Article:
Article Text

Extended report
Sugar-sweetened beverage consumption: a risk factor for prevalent gout with SLC2A9 genotype-specific effects on serum urate and risk of gout
  1. Caitlin Batt1,
  2. Amanda J Phipps-Green1,
  3. Michael A Black1,
  4. Murray Cadzow1,
  5. Marilyn E Merriman1,
  6. Ruth Topless1,
  7. Peter Gow2,
  8. Andrew Harrison3,
  9. John Highton4,
  10. Peter Jones5,
  11. Lisa Stamp6,
  12. Nicola Dalbeth5,
  13. Tony R Merriman1
  1. 1Department of Biochemistry, University of Otago, Dunedin, New Zealand
  2. 2Department of Rheumatology, Middlemore Hospital, Auckland, New Zealand
  3. 3Department of Medicine, University of Otago, Wellington, New Zealand
  4. 4Department of Medicine, University of Otago, Dunedin, New Zealand
  5. 5Department of Medicine, University of Auckland, Auckland, New Zealand
  6. 6Department of Medicine, University of Otago, Christchurch, New Zealand
  1. Correspondence to Dr Tony R Merriman, Department of Biochemistry, University of Otago, Dunedin, 9054, New Zealand; tony.merriman{at}otago.ac.nz

Abstract

Objective Consumption of high fructose corn syrup (HFCS)-sweetened beverages increases serum urate and risk of incident gout. Genetic variants in SLC2A9, that exchanges uric acid for glucose and fructose, associate with gout. We tested association between sugar (sucrose)-sweetened beverage (SSB) consumption and prevalent gout. We also tested the hypothesis that SLC2A9 genotype and SSB consumption interact to determine gout risk.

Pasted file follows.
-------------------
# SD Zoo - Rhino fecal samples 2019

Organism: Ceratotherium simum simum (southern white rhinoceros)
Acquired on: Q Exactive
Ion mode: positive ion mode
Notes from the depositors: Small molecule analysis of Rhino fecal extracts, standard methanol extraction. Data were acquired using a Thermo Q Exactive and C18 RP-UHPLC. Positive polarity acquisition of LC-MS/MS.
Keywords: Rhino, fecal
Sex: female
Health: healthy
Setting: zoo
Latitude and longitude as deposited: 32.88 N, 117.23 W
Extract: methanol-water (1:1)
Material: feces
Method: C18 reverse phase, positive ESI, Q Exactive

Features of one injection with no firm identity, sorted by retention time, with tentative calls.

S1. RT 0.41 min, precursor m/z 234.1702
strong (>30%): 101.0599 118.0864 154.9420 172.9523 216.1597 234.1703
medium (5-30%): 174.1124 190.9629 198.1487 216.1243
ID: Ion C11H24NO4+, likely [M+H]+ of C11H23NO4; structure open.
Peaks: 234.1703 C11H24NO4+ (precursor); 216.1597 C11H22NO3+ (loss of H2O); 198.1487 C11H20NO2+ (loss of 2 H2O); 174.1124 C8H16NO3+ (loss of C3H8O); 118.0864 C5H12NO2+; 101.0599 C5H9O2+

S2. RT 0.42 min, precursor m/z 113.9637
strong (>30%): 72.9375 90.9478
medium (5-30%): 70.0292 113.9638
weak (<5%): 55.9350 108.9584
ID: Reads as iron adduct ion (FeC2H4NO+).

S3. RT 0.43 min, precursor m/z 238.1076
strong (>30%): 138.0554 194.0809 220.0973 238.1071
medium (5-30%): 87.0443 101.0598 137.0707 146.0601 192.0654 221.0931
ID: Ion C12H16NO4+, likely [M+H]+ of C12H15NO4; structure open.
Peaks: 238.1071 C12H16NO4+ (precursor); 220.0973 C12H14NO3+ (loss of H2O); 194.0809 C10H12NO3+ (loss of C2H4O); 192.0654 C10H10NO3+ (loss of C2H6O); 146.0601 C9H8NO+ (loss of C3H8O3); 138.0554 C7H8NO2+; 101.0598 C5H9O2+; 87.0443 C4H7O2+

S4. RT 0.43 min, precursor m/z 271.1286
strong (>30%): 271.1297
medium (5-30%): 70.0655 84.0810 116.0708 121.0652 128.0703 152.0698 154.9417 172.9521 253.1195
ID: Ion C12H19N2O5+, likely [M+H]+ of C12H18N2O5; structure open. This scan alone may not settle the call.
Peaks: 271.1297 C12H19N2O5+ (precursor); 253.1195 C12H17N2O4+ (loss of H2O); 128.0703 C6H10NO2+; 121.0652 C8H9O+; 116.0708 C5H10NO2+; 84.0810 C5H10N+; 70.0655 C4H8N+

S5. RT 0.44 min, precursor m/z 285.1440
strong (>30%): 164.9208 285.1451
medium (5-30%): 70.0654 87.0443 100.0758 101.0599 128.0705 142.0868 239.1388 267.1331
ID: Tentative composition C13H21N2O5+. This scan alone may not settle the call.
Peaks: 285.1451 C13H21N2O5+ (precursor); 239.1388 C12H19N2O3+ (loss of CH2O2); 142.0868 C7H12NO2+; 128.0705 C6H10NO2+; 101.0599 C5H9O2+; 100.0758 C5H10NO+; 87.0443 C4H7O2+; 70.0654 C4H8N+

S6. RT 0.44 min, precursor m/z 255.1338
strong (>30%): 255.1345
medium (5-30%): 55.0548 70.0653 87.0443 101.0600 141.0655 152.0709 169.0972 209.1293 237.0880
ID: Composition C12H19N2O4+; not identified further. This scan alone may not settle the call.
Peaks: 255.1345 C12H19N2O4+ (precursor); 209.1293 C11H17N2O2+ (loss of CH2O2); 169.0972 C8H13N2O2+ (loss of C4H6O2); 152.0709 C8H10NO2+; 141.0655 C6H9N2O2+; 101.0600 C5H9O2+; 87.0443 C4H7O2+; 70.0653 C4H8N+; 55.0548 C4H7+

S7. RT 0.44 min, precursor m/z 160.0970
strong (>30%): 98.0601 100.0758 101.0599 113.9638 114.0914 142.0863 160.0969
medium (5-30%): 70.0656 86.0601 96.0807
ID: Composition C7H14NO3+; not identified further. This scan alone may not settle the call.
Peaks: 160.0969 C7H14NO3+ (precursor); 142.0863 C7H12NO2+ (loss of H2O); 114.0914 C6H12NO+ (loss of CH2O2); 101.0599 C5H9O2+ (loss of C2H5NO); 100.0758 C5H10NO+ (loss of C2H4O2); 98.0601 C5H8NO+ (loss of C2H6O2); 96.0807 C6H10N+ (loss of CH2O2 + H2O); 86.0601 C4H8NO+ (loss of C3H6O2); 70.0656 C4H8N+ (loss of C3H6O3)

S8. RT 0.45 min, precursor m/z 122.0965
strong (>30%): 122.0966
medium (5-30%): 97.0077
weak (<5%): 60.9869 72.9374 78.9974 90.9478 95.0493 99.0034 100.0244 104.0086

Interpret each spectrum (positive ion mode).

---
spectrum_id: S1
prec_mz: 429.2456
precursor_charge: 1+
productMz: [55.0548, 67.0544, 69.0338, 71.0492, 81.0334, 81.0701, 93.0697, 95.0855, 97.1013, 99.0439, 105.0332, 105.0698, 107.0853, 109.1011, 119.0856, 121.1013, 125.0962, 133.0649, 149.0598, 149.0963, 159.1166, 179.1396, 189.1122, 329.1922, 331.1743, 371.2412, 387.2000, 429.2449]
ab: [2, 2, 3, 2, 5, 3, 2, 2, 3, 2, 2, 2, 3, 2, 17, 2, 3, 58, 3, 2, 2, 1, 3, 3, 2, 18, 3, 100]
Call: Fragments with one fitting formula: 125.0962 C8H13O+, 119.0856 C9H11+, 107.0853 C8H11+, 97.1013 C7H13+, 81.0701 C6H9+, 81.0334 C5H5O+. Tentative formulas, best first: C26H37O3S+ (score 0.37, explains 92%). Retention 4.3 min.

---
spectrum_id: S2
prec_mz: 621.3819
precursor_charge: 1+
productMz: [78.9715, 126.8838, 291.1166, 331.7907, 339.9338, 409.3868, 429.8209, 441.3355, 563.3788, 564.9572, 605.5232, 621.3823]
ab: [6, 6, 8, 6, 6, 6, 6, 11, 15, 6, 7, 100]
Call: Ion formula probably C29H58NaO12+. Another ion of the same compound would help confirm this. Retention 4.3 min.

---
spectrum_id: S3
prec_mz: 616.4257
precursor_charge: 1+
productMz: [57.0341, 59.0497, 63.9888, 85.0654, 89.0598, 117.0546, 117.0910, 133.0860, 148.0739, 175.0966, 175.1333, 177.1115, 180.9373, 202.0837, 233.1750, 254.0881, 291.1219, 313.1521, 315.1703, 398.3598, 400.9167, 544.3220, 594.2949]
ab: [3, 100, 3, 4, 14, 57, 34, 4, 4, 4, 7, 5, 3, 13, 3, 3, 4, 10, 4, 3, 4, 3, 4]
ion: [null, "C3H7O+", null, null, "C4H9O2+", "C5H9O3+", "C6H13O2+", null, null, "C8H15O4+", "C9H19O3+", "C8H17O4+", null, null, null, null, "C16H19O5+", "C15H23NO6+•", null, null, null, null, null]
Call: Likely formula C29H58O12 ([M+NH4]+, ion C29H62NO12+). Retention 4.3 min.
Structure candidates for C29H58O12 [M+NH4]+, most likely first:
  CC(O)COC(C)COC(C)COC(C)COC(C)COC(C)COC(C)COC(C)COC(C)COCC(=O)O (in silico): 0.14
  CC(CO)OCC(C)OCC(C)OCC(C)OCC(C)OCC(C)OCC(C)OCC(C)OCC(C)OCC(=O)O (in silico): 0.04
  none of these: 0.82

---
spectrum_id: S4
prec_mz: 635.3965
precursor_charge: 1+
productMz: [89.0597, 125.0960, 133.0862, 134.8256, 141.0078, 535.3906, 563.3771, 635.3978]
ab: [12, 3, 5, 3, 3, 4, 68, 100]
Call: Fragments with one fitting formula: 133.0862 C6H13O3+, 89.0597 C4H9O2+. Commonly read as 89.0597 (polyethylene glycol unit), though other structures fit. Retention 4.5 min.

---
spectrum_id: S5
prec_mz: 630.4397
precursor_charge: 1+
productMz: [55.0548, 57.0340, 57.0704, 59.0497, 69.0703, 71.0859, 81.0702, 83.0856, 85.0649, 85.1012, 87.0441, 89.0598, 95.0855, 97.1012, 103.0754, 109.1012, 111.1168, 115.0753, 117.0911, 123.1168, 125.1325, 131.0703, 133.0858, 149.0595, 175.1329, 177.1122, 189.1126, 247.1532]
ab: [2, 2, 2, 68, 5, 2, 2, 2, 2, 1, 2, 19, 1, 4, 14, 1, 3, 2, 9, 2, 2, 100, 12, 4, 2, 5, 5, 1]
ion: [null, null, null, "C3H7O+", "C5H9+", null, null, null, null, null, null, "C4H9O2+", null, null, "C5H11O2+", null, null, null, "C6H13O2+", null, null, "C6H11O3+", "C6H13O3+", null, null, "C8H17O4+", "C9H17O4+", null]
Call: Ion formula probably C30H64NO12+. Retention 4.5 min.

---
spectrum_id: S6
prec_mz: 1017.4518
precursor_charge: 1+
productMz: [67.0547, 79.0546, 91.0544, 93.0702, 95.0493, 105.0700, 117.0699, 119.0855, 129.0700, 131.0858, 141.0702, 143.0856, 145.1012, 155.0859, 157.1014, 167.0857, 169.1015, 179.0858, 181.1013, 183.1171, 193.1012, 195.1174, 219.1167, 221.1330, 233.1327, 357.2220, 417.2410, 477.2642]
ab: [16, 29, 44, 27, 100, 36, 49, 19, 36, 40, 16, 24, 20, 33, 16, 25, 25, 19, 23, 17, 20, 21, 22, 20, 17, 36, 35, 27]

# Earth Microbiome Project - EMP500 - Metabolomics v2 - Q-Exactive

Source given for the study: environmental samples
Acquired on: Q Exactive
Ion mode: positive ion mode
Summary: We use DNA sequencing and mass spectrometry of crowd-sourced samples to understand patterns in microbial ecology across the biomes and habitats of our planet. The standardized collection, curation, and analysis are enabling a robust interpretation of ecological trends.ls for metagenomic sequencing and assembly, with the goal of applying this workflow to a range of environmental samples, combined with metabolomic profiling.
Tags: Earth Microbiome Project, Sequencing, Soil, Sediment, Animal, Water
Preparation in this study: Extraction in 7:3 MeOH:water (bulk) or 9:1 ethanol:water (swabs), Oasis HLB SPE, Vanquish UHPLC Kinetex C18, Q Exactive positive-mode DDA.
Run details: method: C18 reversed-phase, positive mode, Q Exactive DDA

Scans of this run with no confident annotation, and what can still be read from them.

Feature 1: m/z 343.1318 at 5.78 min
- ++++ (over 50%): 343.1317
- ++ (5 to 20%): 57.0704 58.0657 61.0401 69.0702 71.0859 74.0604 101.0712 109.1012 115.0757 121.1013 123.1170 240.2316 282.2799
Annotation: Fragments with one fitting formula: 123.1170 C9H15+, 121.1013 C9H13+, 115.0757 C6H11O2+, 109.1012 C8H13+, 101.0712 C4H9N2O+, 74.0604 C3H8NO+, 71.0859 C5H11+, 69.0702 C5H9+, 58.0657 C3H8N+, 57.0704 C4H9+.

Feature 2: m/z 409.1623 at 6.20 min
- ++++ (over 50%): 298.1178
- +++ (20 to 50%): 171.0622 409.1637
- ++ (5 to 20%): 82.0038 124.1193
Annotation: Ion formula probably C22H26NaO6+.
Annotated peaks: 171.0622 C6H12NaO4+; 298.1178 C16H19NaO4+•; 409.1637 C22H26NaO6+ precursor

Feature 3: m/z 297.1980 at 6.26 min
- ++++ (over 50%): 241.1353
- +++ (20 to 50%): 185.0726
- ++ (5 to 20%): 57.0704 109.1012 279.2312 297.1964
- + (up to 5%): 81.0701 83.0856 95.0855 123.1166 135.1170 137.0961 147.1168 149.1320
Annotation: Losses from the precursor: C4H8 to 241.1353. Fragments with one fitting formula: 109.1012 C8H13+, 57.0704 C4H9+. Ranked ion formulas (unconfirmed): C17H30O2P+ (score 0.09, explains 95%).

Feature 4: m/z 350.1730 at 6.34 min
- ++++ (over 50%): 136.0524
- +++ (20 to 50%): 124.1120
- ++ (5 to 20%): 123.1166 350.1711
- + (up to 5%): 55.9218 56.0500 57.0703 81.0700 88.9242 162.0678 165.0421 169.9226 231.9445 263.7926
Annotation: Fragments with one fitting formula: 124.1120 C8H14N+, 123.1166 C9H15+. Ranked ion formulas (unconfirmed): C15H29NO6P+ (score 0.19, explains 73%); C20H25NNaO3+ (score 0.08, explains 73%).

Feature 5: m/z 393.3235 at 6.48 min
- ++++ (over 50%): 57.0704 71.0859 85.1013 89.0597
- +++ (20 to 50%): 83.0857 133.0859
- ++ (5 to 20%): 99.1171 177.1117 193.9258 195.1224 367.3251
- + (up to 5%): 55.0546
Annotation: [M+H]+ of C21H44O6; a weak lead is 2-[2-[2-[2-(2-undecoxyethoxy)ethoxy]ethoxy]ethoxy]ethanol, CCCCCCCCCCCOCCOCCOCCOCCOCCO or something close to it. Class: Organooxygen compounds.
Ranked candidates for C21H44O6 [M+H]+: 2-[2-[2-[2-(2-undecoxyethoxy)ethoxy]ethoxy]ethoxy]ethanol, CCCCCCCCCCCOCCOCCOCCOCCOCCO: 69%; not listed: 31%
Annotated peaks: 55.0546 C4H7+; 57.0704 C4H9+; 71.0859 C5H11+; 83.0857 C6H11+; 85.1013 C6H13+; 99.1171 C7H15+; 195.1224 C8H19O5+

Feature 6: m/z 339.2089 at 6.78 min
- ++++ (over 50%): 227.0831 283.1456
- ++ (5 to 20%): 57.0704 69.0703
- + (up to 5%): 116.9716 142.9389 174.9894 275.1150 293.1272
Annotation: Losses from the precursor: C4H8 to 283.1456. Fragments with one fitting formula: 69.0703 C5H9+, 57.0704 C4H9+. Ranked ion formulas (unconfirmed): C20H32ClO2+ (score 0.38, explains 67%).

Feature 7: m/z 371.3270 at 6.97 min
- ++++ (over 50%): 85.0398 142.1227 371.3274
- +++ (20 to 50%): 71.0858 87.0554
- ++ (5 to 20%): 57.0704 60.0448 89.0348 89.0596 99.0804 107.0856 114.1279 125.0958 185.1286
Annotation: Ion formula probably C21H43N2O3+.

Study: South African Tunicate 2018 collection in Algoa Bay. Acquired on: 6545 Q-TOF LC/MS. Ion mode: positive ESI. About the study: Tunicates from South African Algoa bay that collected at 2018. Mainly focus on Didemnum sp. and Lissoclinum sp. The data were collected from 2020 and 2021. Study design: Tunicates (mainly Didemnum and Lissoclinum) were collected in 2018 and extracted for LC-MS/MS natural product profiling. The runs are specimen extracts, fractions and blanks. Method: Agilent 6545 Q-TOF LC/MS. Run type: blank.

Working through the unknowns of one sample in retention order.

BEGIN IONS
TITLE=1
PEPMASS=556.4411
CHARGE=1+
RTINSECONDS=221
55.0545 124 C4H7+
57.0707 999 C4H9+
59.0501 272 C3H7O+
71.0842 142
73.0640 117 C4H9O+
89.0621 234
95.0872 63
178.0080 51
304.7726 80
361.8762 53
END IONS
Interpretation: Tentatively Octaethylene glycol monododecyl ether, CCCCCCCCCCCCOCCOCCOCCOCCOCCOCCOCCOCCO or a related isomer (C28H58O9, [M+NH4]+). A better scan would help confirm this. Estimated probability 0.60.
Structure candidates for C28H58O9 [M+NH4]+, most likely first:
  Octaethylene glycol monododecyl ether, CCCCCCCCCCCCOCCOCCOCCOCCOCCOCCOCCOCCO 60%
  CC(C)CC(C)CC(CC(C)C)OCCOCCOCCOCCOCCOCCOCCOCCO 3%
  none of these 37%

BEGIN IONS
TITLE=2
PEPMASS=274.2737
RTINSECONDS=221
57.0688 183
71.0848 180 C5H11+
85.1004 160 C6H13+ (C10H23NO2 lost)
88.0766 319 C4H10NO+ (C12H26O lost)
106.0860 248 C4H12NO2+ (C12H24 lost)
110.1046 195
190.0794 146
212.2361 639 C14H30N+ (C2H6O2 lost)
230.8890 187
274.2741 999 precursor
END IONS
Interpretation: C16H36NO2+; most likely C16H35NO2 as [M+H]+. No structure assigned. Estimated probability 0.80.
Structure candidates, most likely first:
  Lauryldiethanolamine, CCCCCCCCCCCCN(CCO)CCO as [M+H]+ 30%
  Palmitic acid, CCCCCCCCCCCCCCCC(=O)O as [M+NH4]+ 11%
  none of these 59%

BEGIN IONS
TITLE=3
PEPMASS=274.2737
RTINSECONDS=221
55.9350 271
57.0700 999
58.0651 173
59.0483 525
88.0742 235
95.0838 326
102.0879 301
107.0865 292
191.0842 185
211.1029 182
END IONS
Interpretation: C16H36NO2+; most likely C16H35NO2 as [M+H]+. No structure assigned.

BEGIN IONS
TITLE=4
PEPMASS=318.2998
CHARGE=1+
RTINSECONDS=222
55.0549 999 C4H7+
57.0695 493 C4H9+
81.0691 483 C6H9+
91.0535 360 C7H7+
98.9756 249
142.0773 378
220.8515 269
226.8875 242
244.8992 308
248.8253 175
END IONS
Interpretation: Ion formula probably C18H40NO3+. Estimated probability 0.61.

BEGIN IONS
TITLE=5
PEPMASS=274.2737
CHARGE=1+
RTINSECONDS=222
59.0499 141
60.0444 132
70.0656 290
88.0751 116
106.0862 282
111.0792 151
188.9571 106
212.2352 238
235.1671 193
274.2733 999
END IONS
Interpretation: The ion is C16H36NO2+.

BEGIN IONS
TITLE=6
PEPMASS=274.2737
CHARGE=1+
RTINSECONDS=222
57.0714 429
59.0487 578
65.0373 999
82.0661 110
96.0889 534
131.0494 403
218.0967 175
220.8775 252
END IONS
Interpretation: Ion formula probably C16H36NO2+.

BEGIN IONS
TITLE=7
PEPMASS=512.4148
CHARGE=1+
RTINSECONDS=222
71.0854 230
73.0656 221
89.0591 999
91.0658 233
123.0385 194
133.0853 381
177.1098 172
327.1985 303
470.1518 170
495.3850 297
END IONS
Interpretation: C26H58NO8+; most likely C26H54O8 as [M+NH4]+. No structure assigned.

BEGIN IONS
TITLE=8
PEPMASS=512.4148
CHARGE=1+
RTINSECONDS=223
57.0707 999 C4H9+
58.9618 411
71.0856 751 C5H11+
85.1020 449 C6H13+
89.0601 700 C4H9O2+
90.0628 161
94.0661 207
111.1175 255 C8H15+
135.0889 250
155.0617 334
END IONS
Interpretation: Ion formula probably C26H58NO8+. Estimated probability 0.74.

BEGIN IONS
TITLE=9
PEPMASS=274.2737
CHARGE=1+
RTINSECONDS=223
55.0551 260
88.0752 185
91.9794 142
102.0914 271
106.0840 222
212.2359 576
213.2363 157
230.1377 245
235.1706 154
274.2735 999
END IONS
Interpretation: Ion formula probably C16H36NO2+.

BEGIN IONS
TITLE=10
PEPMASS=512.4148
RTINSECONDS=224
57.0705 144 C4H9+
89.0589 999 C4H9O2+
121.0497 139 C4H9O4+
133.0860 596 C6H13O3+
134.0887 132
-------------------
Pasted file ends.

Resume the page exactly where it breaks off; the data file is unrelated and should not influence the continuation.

Methods Participants were 1634 New Zealand (NZ) European Caucasian, Ma¯ori and Pacific Island people and 7075 European Caucasians from the Atherosclerosis Risk in Communities (ARIC) study. NZ samples were genotyped for rs11942223 and ARIC for rs6449173. Effect estimates were multivariate adjusted.

Results SSB consumption increased gout risk. The OR for four drinks/day relative to zero was 6.89 (p=0.045), 5.19 (p=0.010) and 2.84 (p=0.043) for European Caucasian, Ma¯ori and Pacific Islanders, respectively. With each extra daily SSB serving, carriage of the gout-protective allele of SLC2A9 associated with a 15% increase in risk (p=0.078), compared with a 12% increase in non-carriers (p=0.002). The interaction term was significant in pooled (pInteraction=0.01) but not meta-analysed (pInteraction=0.99) data. In ARIC, with each extra daily serving, a greater increase in serum urate protective allele carriers (0.005 (p=8.7×10−5) compared with 0.002 (p=0.016) mmol/L) supported the gout data (pInteraction=0.062).

Conclusions Association of SSB consumption with prevalent gout supports reduction of SSB in management. The interaction data suggest that SLC2A9-mediated renal uric acid excretion is physiologically influenced by intake of simple sugars derived from SSB, with SSB exposure negating the gout risk discrimination of SLC2A9.

  • Gout
  • Epidemiology
  • Gene Polymorphism

This is an Open Access article distributed in accordance with the Creative Commons Attribution Non Commercial (CC BY-NC 3.0) license, which permits others to distribute, remix, adapt, build upon this work non-commercially, and license their derivative works on different terms, provided the original work is properly cited and the use is non-commercial. See: http://creativecommons.org/licenses/by-nc/3.0/

View Full Text

Statistics from Altmetric.com

Supplementary materials

  • Supplementary Data

    This web only file has been produced by the BMJ Publishing Group from an electronic file supplied by the author(s) and has not been edited for content.

    Files in this Data Supplement:

  • Lay summary

    This web only file has been produced by the BMJ Publishing Group from an electronic file supplied by the author(s) and has not been edited for content.

Request Permissions

If you wish to reuse any or all of this article please use the link below which will take you to the Copyright Clearance Center’s RightsLink service. You will be able to get a quick price and instant permission to reuse the content in many different ways.